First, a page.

Another option is the low-fat vegan diet – the McDougall diet. Mcdougall diet was modeled after the Swank diet but completely excluded dairy, meat, and fish. The meal plans contain a lot of whole grains, fruit, and vegetables and are heavy in carbs. This is helpful since weight loss is one of the goals of managing the condition.
It has been demonstrated to improve MS-related fatigue and aid in weight loss in patients, although further conclusive study is still needed.
Another manageable diet for multiple sclerosis is the Mediterranean diet which emphasizes consuming fruits, vegetables, nuts, and whole grains. The Mediterranean diet is also low in meat and dairy products, so it suits people with multiple sclerosis. However, it does include lots of monounsaturated fat from olive oil or nuts.
This type of fat has been shown to reduce inflammation in the brain (as well as other parts of your body).
The Mediterranean-style diet also consists of omega-3 fatty acids from fish or flaxseeds; fiber from wheat bran; vitamin C from citrus fruit; and vitamin D through sun exposure. Also includes calcium through dairy products like yogurt (a great source of calcium); and iron from red meat but not chicken because they contain too much sodium (which can increase uric acid levels).
This diet has a well-established positive impact on cardiovascular health. Giving it a try could have some important benefits for those with MS. Studies have shown that a diet high in healthy fats, low in salt and saturated fats, and high in fruits and vegetables may be beneficial for brain health, which may also affect MS patients’ neurodegeneration.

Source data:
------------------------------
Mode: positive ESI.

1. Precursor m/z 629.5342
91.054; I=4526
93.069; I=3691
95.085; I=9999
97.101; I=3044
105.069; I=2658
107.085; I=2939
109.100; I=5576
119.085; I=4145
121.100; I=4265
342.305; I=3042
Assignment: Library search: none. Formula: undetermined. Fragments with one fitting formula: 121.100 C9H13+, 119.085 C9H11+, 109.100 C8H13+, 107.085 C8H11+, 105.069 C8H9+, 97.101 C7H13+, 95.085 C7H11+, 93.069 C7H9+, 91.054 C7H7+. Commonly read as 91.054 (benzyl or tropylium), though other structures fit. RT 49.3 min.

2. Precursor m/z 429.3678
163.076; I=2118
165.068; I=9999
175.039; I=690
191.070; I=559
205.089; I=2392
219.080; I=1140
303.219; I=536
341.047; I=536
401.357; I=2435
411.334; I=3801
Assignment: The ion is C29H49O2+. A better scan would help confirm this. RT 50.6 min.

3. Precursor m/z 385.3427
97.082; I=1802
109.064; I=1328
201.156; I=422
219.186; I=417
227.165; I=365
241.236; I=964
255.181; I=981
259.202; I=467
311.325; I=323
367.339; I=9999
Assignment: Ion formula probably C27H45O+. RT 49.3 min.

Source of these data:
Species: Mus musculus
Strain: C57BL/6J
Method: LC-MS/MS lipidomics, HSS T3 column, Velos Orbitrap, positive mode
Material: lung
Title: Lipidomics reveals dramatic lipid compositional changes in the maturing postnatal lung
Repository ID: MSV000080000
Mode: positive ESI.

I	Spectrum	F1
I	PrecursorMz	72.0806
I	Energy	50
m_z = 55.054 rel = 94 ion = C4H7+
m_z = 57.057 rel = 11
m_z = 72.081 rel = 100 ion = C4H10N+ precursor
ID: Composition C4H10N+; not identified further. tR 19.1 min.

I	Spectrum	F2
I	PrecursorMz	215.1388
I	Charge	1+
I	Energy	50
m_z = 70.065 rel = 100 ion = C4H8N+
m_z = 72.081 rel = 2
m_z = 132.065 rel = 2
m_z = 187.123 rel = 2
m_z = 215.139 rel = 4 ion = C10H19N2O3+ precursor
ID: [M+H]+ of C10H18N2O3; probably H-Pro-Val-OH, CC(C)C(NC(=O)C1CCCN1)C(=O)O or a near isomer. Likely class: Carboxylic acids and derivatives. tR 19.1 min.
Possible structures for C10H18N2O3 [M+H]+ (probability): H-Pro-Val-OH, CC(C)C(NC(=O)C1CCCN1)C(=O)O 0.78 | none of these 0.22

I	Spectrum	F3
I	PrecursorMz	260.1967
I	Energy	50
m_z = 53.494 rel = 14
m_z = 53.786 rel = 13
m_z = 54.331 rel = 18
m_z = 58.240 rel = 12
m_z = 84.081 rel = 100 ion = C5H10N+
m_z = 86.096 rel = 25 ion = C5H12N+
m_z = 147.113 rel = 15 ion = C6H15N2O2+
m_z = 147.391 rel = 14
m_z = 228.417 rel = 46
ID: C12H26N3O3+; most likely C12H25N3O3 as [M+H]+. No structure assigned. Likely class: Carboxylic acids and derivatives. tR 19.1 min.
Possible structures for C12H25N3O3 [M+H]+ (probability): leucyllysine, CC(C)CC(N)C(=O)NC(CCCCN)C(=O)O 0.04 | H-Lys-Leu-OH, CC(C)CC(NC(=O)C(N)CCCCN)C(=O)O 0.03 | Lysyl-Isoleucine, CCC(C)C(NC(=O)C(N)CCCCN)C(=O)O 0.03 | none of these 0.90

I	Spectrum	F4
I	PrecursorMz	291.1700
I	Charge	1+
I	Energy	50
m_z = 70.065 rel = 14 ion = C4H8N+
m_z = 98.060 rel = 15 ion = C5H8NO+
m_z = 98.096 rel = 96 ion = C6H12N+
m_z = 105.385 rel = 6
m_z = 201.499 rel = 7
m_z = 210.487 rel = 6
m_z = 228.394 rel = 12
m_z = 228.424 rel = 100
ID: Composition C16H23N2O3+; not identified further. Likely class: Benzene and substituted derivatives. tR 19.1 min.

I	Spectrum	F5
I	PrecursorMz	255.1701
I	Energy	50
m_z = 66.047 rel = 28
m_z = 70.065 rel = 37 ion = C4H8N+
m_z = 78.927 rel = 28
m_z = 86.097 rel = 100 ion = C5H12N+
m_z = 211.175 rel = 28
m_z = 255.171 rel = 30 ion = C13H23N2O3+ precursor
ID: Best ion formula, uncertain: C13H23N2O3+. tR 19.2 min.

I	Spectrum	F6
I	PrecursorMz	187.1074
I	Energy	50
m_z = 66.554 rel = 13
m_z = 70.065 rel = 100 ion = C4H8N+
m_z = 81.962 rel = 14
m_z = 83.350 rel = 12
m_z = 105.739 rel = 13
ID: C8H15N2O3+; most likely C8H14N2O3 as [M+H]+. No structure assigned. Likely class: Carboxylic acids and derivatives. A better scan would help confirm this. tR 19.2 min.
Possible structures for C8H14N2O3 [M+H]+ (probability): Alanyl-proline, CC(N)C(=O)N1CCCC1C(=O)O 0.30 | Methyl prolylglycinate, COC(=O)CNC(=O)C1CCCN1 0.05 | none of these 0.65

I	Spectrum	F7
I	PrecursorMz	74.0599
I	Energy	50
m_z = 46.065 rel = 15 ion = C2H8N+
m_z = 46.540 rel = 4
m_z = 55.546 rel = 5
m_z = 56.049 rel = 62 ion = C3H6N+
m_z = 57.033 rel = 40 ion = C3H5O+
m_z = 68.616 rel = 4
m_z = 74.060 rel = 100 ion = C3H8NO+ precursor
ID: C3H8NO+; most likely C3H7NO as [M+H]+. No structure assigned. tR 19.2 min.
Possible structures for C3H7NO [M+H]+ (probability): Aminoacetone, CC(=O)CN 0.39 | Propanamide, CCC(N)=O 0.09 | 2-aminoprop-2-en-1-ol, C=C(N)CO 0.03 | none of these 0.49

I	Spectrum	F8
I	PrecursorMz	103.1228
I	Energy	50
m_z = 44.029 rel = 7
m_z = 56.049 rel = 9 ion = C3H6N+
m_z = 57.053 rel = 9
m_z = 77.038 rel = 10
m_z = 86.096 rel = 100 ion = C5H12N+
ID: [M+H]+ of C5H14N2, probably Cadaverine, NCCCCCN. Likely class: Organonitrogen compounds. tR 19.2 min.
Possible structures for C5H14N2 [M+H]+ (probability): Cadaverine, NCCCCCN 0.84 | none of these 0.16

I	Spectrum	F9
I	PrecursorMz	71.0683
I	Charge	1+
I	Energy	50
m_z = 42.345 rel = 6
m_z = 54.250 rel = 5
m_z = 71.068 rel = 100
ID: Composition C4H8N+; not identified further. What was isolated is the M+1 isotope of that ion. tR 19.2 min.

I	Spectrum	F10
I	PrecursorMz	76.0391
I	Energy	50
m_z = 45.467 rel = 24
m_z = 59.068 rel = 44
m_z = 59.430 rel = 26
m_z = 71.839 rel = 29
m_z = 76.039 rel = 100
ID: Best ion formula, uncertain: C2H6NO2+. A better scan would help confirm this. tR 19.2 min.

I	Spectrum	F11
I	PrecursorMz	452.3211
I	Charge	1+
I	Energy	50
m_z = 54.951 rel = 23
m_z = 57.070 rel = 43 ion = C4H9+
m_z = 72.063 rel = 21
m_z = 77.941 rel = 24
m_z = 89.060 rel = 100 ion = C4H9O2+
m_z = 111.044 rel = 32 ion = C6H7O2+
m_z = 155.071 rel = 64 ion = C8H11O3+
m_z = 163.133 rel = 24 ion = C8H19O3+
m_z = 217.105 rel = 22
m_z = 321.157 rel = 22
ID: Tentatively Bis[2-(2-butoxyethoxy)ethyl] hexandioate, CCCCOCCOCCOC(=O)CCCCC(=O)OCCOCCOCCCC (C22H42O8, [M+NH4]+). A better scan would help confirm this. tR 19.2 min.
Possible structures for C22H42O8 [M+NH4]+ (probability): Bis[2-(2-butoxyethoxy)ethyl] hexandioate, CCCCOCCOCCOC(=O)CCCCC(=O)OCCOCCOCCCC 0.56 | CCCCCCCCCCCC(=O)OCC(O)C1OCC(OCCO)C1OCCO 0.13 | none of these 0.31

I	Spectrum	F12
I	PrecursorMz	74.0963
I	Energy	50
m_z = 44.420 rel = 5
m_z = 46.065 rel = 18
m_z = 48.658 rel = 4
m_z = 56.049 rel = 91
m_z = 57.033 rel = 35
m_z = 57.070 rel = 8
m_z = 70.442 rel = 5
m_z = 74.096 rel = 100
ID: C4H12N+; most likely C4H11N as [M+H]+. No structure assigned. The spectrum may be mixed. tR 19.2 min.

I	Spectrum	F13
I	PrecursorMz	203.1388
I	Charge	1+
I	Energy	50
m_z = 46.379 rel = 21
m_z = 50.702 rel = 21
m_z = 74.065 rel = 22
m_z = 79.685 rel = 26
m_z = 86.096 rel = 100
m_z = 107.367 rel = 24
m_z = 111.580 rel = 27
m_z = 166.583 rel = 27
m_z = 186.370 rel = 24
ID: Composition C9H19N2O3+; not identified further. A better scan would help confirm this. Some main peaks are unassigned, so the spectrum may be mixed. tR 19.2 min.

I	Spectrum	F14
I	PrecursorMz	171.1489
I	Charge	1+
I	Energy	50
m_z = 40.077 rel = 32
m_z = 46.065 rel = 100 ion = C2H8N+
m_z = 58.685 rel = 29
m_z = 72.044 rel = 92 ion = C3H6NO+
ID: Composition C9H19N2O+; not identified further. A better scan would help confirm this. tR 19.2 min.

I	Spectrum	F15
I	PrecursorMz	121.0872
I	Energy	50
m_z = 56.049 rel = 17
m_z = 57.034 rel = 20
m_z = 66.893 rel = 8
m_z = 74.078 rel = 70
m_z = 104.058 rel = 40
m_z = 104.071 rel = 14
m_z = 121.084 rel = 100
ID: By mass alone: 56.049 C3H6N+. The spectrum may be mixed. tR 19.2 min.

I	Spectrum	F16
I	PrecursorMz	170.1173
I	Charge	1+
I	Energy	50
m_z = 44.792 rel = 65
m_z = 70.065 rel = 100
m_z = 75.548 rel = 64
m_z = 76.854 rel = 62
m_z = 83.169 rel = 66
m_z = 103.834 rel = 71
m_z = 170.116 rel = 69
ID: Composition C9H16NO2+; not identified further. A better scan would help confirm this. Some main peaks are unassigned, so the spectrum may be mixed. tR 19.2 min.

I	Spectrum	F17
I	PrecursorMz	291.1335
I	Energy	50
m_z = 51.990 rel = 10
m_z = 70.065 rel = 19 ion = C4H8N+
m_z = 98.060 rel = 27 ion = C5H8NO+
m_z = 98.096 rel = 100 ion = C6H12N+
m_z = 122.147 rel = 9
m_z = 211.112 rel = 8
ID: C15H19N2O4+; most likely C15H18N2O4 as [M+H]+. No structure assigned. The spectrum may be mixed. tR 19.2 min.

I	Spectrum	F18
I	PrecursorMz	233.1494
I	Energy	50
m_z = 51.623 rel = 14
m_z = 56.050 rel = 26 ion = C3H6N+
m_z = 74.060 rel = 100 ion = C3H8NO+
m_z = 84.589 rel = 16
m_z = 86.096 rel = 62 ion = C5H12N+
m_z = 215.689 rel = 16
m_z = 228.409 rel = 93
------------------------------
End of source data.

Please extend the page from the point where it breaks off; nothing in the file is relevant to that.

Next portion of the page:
If you have interest in following a more restrictive diet than the paleo diet, then Dr. Wahls’ modified paleo protocol might be right for you. This alternative paleo diet involves eating foods high in antioxidants, vitamins, minerals, and other nutrients. Supplements, meditation, and exercise are all included in the Wahls protocol.
The plan consists of eating:
- high-quality protein every day (such as eggs or meat)
- lots of vegetables, including leafy greens like kale or spinach,
- healthy fats such as avocado oil or extra virgin olive oil (EVOO), extra virgin coconut oil, or
- raw cacao nibs instead of sugar whenever possible
This diet focuses on food that comes from hunting. Eating meals that are supposed to be comparable to those that early humans consumed before the development of farming and agriculture are part of the Paleolithic or Paleo diet. The diet mostly consists of the following:
However, processed foods, grains, beans, potatoes, cereals, dairy products, and eggs are prohibited.
There is proof that a Paleo diet can help reduce tiredness and improve the quality of life in patients. However, because the diet cuts out many large food groups, it may develop the risk of nutritional insufficiencies. MS patients must work with their healthcare team to ensure that their nutritional needs are adequately met.
Diet Rich In Fiber
Fiber is important for every person, especially those with multiple sclerosis, as it helps to nourish gut bacteria and can help manage cholesterol levels. Fiber also helps maintain regular bowel movements, reducing constipation and increasing your energy level by increasing the speed of food digestion.
When planning the perfect diet for multiple sclerosis patients, remember that the best type of fiber for you is “insoluble.” You can find this in whole wheat bread, brown rice, other whole grains, and prunes or juice. Your body doesn’t completely digest this fiber; thus, it passes through.
Most people should strive to ingest at least 25 grams of fiber each day as it helps avoid constipation, a major symptom for people with MS. Make sure to drink enough fluids every day since they absorb water.